Detroit Electronic Music Festival, 2010

Detroit Electronic Music Festival, 2010

Okay. It’s been nearly three months since my dissertation defense, two months since my graduation, and two weeks since I moved to Berlin. Things have been crazy busy, but I’m still determined to finish this series of chapter summaries. It’s a surprising amount of work to summarize this gigantic, sprawling thing as a series of “plain English” blog posts. Anyway, here comes the affect!

(NOTE: This is the seventh installment of a series where I summarize my dissertation through blog posts. You can find the inaugural post here.)

This chapter is about tracing the connections between intensity and togetherness. The full version of this chapter wades into a fair bit of theory, but I’ll try to keep things streamlined here. Essentially, this is how I go about tracing the connections: (more…)

Build an Archive: Drag Queens and Young Men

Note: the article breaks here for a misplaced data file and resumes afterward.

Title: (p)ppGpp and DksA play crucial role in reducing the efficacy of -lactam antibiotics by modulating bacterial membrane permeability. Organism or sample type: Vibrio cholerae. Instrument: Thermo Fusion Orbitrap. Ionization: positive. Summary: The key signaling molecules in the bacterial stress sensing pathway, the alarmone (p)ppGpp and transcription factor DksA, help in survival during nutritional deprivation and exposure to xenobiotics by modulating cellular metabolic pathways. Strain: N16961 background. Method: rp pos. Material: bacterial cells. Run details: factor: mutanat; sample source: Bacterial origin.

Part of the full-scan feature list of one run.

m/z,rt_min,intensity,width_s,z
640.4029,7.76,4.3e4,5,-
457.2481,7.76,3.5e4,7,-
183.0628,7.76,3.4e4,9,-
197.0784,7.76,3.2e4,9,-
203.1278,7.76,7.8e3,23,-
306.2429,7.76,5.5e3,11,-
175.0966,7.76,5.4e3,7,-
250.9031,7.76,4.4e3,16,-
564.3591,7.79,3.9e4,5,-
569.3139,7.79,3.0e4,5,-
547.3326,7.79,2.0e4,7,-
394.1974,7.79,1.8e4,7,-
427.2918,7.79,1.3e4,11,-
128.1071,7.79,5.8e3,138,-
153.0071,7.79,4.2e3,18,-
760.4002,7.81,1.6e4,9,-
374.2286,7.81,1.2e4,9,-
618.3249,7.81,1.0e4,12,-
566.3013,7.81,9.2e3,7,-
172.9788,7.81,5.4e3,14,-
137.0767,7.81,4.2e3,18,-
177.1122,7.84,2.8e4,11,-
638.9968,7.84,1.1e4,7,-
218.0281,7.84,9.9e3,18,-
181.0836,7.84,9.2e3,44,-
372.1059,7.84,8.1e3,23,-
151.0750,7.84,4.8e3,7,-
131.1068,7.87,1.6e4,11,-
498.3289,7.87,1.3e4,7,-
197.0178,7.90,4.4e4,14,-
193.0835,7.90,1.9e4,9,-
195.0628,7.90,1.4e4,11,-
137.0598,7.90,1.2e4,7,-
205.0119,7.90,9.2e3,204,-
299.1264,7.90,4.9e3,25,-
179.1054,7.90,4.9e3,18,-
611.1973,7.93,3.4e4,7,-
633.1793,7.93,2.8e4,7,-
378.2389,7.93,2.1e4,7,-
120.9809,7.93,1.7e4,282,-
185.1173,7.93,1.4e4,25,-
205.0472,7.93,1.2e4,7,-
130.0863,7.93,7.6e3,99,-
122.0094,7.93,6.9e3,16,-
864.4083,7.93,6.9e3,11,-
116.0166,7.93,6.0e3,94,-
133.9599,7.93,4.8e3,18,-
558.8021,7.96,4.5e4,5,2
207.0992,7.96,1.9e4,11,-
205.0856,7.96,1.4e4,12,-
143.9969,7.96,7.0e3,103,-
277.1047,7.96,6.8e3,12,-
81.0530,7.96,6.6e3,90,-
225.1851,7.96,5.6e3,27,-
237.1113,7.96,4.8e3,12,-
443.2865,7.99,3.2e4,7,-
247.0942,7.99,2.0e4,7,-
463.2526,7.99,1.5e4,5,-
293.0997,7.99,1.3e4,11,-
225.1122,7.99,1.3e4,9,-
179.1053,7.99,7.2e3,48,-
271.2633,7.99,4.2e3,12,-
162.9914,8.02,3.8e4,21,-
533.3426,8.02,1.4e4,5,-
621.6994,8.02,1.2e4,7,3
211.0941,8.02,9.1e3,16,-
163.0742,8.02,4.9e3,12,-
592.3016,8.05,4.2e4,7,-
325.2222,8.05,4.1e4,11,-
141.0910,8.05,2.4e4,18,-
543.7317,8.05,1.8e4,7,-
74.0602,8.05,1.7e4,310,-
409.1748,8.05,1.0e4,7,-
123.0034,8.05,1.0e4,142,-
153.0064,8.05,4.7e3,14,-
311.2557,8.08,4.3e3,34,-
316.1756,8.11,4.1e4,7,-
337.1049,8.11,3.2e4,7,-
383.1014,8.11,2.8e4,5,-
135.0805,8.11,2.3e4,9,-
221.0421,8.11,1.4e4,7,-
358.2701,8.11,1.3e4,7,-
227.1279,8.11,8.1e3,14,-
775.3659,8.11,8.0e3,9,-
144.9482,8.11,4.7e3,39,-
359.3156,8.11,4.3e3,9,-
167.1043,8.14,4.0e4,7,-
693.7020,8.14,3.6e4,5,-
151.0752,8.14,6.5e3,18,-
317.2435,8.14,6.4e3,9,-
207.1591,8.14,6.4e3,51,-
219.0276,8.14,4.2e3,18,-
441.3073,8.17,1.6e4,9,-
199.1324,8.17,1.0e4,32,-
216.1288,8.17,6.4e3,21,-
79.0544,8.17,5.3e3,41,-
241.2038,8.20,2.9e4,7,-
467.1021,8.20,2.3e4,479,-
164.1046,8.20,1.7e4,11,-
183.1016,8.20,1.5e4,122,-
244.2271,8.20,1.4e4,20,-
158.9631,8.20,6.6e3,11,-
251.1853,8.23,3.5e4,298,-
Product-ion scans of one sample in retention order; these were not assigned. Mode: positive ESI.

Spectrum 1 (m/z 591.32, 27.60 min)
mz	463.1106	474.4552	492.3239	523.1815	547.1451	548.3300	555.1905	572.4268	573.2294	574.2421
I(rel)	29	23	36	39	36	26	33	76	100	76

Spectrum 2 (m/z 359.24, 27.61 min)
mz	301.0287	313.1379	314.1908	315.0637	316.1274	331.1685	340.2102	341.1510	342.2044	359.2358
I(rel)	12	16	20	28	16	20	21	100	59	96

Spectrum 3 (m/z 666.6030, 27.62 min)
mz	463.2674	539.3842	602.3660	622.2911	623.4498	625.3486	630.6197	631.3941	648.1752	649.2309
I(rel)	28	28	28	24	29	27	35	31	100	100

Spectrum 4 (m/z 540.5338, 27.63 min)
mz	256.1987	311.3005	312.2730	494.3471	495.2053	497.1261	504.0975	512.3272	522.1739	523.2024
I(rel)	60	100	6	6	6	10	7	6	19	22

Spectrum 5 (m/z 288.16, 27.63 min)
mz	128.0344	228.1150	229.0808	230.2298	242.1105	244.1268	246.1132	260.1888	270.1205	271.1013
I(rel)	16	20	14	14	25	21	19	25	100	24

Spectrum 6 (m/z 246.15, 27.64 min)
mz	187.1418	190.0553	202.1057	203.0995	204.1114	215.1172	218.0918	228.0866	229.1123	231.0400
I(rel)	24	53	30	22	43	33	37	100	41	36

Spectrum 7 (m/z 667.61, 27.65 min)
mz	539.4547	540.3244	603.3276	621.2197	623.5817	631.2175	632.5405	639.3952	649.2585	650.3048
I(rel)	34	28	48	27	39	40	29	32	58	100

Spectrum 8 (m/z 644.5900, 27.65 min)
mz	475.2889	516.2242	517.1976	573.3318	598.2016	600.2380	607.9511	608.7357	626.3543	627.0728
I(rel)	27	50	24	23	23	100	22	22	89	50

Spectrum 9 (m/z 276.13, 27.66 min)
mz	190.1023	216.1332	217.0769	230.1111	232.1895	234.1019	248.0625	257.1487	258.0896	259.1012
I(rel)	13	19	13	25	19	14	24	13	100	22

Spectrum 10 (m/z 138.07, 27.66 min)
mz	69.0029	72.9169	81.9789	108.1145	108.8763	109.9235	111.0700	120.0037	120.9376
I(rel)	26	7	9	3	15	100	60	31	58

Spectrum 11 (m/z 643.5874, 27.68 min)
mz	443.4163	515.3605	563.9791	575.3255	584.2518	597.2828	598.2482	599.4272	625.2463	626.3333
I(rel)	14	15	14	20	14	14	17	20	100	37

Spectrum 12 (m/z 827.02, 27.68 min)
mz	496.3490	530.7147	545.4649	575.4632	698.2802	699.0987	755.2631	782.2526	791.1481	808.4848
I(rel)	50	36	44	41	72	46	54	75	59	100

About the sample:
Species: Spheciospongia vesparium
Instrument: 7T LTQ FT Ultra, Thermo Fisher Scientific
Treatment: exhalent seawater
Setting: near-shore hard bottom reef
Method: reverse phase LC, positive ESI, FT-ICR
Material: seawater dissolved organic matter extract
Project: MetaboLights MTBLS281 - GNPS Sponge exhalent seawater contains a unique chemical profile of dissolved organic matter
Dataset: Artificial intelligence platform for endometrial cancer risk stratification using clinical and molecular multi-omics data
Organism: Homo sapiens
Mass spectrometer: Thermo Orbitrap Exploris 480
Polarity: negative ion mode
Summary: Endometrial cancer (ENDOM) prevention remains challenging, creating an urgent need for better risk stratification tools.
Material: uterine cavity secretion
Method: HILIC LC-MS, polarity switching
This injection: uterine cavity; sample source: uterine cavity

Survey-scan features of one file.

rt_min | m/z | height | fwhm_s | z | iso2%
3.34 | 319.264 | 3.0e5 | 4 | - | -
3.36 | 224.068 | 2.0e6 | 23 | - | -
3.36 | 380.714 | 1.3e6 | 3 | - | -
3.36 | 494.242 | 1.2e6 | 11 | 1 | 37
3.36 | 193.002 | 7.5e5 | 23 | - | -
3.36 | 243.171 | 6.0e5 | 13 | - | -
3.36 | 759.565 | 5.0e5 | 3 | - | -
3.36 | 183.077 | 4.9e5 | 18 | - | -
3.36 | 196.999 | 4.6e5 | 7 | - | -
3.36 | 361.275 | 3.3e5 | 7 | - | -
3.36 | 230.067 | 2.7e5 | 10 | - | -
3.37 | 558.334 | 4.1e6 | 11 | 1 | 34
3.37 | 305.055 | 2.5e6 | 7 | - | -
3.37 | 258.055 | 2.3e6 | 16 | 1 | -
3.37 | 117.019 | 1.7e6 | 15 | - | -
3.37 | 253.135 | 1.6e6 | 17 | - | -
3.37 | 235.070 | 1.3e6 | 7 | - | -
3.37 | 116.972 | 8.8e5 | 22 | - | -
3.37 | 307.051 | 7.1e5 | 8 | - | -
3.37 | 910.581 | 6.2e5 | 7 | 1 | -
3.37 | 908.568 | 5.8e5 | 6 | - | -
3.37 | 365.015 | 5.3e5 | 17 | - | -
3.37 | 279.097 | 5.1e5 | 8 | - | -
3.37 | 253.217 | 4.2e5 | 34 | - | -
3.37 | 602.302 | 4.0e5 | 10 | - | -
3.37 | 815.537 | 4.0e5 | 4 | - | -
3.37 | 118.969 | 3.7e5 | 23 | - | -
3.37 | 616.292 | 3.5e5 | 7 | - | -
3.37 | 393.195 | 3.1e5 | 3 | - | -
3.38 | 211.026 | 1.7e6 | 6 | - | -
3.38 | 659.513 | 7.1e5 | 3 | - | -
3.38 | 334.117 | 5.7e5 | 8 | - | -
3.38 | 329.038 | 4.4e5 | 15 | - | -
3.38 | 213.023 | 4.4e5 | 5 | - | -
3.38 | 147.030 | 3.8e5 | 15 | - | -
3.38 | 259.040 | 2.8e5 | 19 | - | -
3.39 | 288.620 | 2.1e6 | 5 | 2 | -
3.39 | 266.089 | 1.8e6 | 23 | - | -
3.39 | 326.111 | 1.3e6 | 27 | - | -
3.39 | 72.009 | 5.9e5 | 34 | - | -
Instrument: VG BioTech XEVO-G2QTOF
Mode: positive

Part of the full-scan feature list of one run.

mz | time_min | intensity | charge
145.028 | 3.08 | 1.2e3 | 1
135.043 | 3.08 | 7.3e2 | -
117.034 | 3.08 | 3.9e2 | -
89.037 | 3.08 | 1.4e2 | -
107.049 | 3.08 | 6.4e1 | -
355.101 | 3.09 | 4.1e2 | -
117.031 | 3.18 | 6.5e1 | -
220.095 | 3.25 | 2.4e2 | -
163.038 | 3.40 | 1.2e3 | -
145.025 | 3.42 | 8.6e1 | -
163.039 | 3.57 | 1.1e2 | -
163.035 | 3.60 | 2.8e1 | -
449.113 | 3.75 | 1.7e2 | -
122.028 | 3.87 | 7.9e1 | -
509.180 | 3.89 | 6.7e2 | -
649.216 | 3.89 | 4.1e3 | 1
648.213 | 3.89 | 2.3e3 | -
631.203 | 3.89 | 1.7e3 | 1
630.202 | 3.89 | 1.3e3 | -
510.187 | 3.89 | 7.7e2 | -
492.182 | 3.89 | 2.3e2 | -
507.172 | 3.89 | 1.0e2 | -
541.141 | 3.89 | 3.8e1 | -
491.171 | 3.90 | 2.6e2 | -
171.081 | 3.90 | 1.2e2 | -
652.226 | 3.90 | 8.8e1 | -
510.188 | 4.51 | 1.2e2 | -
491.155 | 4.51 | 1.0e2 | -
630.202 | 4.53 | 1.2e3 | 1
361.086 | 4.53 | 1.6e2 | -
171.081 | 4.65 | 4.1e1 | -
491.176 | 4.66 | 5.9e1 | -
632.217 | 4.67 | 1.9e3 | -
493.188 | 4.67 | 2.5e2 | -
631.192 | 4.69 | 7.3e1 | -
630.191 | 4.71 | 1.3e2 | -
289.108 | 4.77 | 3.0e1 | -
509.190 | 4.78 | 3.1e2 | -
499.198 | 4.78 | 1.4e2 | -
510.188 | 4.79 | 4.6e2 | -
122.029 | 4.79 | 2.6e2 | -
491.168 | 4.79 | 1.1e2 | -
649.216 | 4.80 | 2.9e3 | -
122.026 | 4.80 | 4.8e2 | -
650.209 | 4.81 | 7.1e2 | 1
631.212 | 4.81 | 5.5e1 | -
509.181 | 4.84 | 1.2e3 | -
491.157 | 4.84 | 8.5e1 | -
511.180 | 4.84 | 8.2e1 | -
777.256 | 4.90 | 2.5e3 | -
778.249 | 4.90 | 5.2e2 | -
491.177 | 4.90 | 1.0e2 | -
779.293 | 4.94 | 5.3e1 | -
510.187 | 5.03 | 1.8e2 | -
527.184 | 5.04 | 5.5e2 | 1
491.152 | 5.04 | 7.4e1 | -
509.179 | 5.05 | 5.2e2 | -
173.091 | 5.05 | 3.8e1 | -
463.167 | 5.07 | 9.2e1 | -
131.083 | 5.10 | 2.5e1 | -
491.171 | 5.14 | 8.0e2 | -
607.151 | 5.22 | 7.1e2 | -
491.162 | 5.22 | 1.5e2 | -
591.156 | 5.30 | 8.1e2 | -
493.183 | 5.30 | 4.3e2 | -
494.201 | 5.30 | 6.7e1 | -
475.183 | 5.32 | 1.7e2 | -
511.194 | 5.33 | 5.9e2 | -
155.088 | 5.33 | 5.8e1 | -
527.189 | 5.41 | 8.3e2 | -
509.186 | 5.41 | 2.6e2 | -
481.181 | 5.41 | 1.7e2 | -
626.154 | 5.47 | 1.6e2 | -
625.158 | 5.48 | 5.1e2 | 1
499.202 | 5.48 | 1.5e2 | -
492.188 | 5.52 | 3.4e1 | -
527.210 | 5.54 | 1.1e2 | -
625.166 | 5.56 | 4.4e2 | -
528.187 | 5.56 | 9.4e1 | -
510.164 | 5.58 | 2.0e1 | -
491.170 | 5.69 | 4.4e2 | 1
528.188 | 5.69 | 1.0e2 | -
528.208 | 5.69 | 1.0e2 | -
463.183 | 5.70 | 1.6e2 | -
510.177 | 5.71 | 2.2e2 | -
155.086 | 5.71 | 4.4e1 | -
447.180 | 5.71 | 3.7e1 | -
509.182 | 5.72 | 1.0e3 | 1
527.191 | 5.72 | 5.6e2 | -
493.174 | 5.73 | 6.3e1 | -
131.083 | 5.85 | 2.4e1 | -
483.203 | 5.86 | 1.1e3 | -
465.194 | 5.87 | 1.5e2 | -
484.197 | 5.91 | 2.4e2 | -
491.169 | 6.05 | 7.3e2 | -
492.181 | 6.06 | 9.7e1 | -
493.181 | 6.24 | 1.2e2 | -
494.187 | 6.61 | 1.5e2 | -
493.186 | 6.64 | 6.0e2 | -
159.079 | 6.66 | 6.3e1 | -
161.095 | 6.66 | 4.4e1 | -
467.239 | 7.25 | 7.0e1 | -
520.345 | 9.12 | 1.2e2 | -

“Pass This On” by The Knife. A (rather muscular) drag queen singing in what looks like a Bavarian Football club.

Folks, I need your help. I’ve been seeing a trend in indie and eletro-ish music videos towards scenarios that involve ostensibly “straight” young men and older drag queens, usually involving some sort of wordless, eye-to-eye communication that causes some sort of transformation or breaking of boundaries. I want to figure out what this is about and why this is a popular theme right now, but first I need to build an archive of them. You can help me by posting links to music videos in the comments (or emailing me if you prefer), and then I’ll update this blog post and add your suggestions.

“Pass This On” by The Knife. The young man who is drawn to her.

Here’s what I have so far: (more…)